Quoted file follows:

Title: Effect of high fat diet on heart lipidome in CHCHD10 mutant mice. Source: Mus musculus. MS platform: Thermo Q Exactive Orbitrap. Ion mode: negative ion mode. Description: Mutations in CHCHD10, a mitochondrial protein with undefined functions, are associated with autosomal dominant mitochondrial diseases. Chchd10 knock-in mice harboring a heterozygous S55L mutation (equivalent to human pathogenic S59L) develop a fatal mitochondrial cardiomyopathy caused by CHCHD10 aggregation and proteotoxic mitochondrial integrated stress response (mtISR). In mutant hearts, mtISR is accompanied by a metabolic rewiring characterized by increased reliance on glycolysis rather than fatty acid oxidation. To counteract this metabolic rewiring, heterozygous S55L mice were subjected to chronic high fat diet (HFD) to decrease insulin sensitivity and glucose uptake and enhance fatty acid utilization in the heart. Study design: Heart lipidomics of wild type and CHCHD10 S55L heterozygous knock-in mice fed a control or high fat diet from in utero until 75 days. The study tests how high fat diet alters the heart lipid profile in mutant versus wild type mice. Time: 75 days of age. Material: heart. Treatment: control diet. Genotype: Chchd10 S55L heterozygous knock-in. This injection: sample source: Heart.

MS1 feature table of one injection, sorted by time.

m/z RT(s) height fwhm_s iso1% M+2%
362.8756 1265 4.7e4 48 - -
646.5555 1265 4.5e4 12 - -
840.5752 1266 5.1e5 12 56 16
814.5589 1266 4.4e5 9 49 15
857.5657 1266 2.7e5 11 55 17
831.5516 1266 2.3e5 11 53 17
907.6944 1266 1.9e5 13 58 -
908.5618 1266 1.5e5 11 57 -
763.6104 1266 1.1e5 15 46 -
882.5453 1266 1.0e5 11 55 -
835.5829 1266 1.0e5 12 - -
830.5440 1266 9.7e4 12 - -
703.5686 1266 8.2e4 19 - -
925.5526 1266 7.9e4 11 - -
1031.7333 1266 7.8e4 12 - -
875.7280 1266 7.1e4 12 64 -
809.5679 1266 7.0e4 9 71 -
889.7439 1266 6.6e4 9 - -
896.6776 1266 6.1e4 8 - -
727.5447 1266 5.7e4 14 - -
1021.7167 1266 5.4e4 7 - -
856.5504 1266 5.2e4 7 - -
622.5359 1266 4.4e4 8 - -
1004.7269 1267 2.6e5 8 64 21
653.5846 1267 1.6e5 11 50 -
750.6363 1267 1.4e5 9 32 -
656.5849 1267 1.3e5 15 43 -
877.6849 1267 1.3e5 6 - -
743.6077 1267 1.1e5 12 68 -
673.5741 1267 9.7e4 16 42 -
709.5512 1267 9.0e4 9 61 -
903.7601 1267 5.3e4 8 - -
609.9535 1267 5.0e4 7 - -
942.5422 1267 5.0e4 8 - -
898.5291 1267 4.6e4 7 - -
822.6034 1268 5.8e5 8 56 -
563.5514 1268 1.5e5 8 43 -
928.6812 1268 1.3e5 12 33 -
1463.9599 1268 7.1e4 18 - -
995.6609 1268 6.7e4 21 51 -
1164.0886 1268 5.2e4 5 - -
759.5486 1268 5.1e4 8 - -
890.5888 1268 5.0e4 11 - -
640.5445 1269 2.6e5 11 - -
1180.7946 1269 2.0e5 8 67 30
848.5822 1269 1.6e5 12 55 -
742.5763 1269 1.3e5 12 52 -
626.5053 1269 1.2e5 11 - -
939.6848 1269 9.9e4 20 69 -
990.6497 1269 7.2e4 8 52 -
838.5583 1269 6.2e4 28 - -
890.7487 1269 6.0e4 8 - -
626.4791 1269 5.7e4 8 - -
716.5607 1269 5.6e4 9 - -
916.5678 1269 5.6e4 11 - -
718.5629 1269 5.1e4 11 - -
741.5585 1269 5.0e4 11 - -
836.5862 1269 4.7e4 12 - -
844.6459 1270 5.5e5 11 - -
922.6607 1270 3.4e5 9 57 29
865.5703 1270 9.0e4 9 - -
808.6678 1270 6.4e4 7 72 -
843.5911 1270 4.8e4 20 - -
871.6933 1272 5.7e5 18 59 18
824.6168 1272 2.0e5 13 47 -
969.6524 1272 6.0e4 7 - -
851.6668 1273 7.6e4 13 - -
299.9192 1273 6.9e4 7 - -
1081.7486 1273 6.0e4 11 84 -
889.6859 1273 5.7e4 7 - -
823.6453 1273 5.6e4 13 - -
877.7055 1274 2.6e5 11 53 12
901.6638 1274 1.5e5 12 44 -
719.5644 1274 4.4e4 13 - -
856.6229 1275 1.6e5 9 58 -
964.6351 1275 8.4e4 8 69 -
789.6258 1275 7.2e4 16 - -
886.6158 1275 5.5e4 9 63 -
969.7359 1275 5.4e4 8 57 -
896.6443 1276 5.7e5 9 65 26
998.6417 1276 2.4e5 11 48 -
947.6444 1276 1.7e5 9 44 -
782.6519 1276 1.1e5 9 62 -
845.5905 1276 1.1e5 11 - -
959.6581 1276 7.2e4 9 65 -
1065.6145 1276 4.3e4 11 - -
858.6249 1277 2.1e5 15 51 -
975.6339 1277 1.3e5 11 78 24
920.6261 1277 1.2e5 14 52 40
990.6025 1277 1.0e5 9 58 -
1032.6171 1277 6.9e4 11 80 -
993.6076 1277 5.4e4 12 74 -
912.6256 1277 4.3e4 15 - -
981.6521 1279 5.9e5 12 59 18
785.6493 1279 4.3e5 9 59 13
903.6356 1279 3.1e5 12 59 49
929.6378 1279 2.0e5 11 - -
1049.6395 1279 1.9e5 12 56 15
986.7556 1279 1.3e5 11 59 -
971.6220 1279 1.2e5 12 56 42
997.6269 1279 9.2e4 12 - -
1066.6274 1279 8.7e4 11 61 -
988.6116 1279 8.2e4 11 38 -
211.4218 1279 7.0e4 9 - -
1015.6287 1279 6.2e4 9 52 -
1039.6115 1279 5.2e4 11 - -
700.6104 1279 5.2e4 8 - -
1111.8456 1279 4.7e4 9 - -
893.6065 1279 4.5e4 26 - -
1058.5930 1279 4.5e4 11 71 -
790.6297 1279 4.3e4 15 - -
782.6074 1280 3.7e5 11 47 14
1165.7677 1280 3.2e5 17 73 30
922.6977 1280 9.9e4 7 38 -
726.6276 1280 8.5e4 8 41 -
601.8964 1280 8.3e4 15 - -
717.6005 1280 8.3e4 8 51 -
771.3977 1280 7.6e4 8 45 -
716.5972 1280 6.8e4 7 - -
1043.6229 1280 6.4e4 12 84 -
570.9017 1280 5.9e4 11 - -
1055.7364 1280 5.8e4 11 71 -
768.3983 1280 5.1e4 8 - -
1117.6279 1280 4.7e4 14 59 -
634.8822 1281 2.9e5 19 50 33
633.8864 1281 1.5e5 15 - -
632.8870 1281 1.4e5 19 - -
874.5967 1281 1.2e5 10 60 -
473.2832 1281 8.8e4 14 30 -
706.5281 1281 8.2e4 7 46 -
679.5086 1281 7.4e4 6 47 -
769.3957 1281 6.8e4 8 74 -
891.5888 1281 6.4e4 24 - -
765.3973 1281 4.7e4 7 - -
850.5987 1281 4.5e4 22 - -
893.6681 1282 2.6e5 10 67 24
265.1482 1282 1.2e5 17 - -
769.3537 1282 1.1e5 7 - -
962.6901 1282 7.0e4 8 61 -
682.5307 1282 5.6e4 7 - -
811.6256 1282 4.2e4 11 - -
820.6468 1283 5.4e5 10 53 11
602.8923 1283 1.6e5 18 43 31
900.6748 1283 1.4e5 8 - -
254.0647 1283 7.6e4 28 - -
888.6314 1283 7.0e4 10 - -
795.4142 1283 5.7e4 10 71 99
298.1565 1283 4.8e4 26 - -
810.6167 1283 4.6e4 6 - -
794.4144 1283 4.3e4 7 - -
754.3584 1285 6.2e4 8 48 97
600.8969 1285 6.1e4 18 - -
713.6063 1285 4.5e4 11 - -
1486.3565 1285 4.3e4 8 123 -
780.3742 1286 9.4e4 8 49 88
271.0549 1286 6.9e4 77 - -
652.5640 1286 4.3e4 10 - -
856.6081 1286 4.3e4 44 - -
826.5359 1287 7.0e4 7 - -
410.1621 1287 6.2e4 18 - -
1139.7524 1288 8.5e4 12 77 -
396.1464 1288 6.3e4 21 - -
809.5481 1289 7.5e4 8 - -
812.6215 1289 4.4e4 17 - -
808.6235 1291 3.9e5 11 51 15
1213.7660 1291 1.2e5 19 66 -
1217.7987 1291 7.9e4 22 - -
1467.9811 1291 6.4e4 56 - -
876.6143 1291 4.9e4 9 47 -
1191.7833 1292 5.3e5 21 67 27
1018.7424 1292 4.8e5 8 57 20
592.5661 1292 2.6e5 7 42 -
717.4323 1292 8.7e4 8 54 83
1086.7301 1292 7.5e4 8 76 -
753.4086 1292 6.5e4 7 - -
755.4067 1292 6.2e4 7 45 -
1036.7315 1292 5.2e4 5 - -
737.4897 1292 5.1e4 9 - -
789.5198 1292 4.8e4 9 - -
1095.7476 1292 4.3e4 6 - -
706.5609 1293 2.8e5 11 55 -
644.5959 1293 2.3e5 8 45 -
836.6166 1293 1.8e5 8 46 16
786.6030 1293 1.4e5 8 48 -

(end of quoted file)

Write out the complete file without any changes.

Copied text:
Title: Effect of high fat diet on heart lipidome in CHCHD10 mutant mice. Source: Mus musculus. MS platform: Thermo Q Exactive Orbitrap. Ion mode: negative ion mode. Description: Mutations in CHCHD10, a mitochondrial protein with undefined functions, are associated with autosomal dominant mitochondrial diseases. Chchd10 knock-in mice harboring a heterozygous S55L mutation (equivalent to human pathogenic S59L) develop a fatal mitochondrial cardiomyopathy caused by CHCHD10 aggregation and proteotoxic mitochondrial integrated stress response (mtISR). In mutant hearts, mtISR is accompanied by a metabolic rewiring characterized by increased reliance on glycolysis rather than fatty acid oxidation. To counteract this metabolic rewiring, heterozygous S55L mice were subjected to chronic high fat diet (HFD) to decrease insulin sensitivity and glucose uptake and enhance fatty acid utilization in the heart. Study design: Heart lipidomics of wild type and CHCHD10 S55L heterozygous knock-in mice fed a control or high fat diet from in utero until 75 days. The study tests how high fat diet alters the heart lipid profile in mutant versus wild type mice. Time: 75 days of age. Material: heart. Treatment: control diet. Genotype: Chchd10 S55L heterozygous knock-in. This injection: sample source: Heart.

MS1 feature table of one injection, sorted by time.

m/z RT(s) height fwhm_s iso1% M+2%
362.8756 1265 4.7e4 48 - -
646.5555 1265 4.5e4 12 - -
840.5752 1266 5.1e5 12 56 16
814.5589 1266 4.4e5 9 49 15
857.5657 1266 2.7e5 11 55 17
831.5516 1266 2.3e5 11 53 17
907.6944 1266 1.9e5 13 58 -
908.5618 1266 1.5e5 11 57 -
763.6104 1266 1.1e5 15 46 -
882.5453 1266 1.0e5 11 55 -
835.5829 1266 1.0e5 12 - -
830.5440 1266 9.7e4 12 - -
703.5686 1266 8.2e4 19 - -
925.5526 1266 7.9e4 11 - -
1031.7333 1266 7.8e4 12 - -
875.7280 1266 7.1e4 12 64 -
809.5679 1266 7.0e4 9 71 -
889.7439 1266 6.6e4 9 - -
896.6776 1266 6.1e4 8 - -
727.5447 1266 5.7e4 14 - -
1021.7167 1266 5.4e4 7 - -
856.5504 1266 5.2e4 7 - -
622.5359 1266 4.4e4 8 - -
1004.7269 1267 2.6e5 8 64 21
653.5846 1267 1.6e5 11 50 -
750.6363 1267 1.4e5 9 32 -
656.5849 1267 1.3e5 15 43 -
877.6849 1267 1.3e5 6 - -
743.6077 1267 1.1e5 12 68 -
673.5741 1267 9.7e4 16 42 -
709.5512 1267 9.0e4 9 61 -
903.7601 1267 5.3e4 8 - -
609.9535 1267 5.0e4 7 - -
942.5422 1267 5.0e4 8 - -
898.5291 1267 4.6e4 7 - -
822.6034 1268 5.8e5 8 56 -
563.5514 1268 1.5e5 8 43 -
928.6812 1268 1.3e5 12 33 -
1463.9599 1268 7.1e4 18 - -
995.6609 1268 6.7e4 21 51 -
1164.0886 1268 5.2e4 5 - -
759.5486 1268 5.1e4 8 - -
890.5888 1268 5.0e4 11 - -
640.5445 1269 2.6e5 11 - -
1180.7946 1269 2.0e5 8 67 30
848.5822 1269 1.6e5 12 55 -
742.5763 1269 1.3e5 12 52 -
626.5053 1269 1.2e5 11 - -
939.6848 1269 9.9e4 20 69 -
990.6497 1269 7.2e4 8 52 -
838.5583 1269 6.2e4 28 - -
890.7487 1269 6.0e4 8 - -
626.4791 1269 5.7e4 8 - -
716.5607 1269 5.6e4 9 - -
916.5678 1269 5.6e4 11 - -
718.5629 1269 5.1e4 11 - -
741.5585 1269 5.0e4 11 - -
836.5862 1269 4.7e4 12 - -
844.6459 1270 5.5e5 11 - -
922.6607 1270 3.4e5 9 57 29
865.5703 1270 9.0e4 9 - -
808.6678 1270 6.4e4 7 72 -
843.5911 1270 4.8e4 20 - -
871.6933 1272 5.7e5 18 59 18
824.6168 1272 2.0e5 13 47 -
969.6524 1272 6.0e4 7 - -
851.6668 1273 7.6e4 13 - -
299.9192 1273 6.9e4 7 - -
1081.7486 1273 6.0e4 11 84 -
889.6859 1273 5.7e4 7 - -
823.6453 1273 5.6e4 13 - -
877.7055 1274 2.6e5 11 53 12
901.6638 1274 1.5e5 12 44 -
719.5644 1274 4.4e4 13 - -
856.6229 1275 1.6e5 9 58 -
964.6351 1275 8.4e4 8 69 -
789.6258 1275 7.2e4 16 - -
886.6158 1275 5.5e4 9 63 -
969.7359 1275 5.4e4 8 57 -
896.6443 1276 5.7e5 9 65 26
998.6417 1276 2.4e5 11 48 -
947.6444 1276 1.7e5 9 44 -
782.6519 1276 1.1e5 9 62 -
845.5905 1276 1.1e5 11 - -
959.6581 1276 7.2e4 9 65 -
1065.6145 1276 4.3e4 11 - -
858.6249 1277 2.1e5 15 51 -
975.6339 1277 1.3e5 11 78 24
920.6261 1277 1.2e5 14 52 40
990.6025 1277 1.0e5 9 58 -
1032.6171 1277 6.9e4 11 80 -
993.6076 1277 5.4e4 12 74 -
912.6256 1277 4.3e4 15 - -
981.6521 1279 5.9e5 12 59 18
785.6493 1279 4.3e5 9 59 13
903.6356 1279 3.1e5 12 59 49
929.6378 1279 2.0e5 11 - -
1049.6395 1279 1.9e5 12 56 15
986.7556 1279 1.3e5 11 59 -
971.6220 1279 1.2e5 12 56 42
997.6269 1279 9.2e4 12 - -
1066.6274 1279 8.7e4 11 61 -
988.6116 1279 8.2e4 11 38 -
211.4218 1279 7.0e4 9 - -
1015.6287 1279 6.2e4 9 52 -
1039.6115 1279 5.2e4 11 - -
700.6104 1279 5.2e4 8 - -
1111.8456 1279 4.7e4 9 - -
893.6065 1279 4.5e4 26 - -
1058.5930 1279 4.5e4 11 71 -
790.6297 1279 4.3e4 15 - -
782.6074 1280 3.7e5 11 47 14
1165.7677 1280 3.2e5 17 73 30
922.6977 1280 9.9e4 7 38 -
726.6276 1280 8.5e4 8 41 -
601.8964 1280 8.3e4 15 - -
717.6005 1280 8.3e4 8 51 -
771.3977 1280 7.6e4 8 45 -
716.5972 1280 6.8e4 7 - -
1043.6229 1280 6.4e4 12 84 -
570.9017 1280 5.9e4 11 - -
1055.7364 1280 5.8e4 11 71 -
768.3983 1280 5.1e4 8 - -
1117.6279 1280 4.7e4 14 59 -
634.8822 1281 2.9e5 19 50 33
633.8864 1281 1.5e5 15 - -
632.8870 1281 1.4e5 19 - -
874.5967 1281 1.2e5 10 60 -
473.2832 1281 8.8e4 14 30 -
706.5281 1281 8.2e4 7 46 -
679.5086 1281 7.4e4 6 47 -
769.3957 1281 6.8e4 8 74 -
891.5888 1281 6.4e4 24 - -
765.3973 1281 4.7e4 7 - -
850.5987 1281 4.5e4 22 - -
893.6681 1282 2.6e5 10 67 24
265.1482 1282 1.2e5 17 - -
769.3537 1282 1.1e5 7 - -
962.6901 1282 7.0e4 8 61 -
682.5307 1282 5.6e4 7 - -
811.6256 1282 4.2e4 11 - -
820.6468 1283 5.4e5 10 53 11
602.8923 1283 1.6e5 18 43 31
900.6748 1283 1.4e5 8 - -
254.0647 1283 7.6e4 28 - -
888.6314 1283 7.0e4 10 - -
795.4142 1283 5.7e4 10 71 99
298.1565 1283 4.8e4 26 - -
810.6167 1283 4.6e4 6 - -
794.4144 1283 4.3e4 7 - -
754.3584 1285 6.2e4 8 48 97
600.8969 1285 6.1e4 18 - -
713.6063 1285 4.5e4 11 - -
1486.3565 1285 4.3e4 8 123 -
780.3742 1286 9.4e4 8 49 88
271.0549 1286 6.9e4 77 - -
652.5640 1286 4.3e4 10 - -
856.6081 1286 4.3e4 44 - -
826.5359 1287 7.0e4 7 - -
410.1621 1287 6.2e4 18 - -
1139.7524 1288 8.5e4 12 77 -
396.1464 1288 6.3e4 21 - -
809.5481 1289 7.5e4 8 - -
812.6215 1289 4.4e4 17 - -
808.6235 1291 3.9e5 11 51 15
1213.7660 1291 1.2e5 19 66 -
1217.7987 1291 7.9e4 22 - -
1467.9811 1291 6.4e4 56 - -
876.6143 1291 4.9e4 9 47 -
1191.7833 1292 5.3e5 21 67 27
1018.7424 1292 4.8e5 8 57 20
592.5661 1292 2.6e5 7 42 -
717.4323 1292 8.7e4 8 54 83
1086.7301 1292 7.5e4 8 76 -
753.4086 1292 6.5e4 7 - -
755.4067 1292 6.2e4 7 45 -
1036.7315 1292 5.2e4 5 - -
737.4897 1292 5.1e4 9 - -
789.5198 1292 4.8e4 9 - -
1095.7476 1292 4.3e4 6 - -
706.5609 1293 2.8e5 11 55 -
644.5959 1293 2.3e5 8 45 -
836.6166 1293 1.8e5 8 46 16
786.6030 1293 1.4e5 8 48 -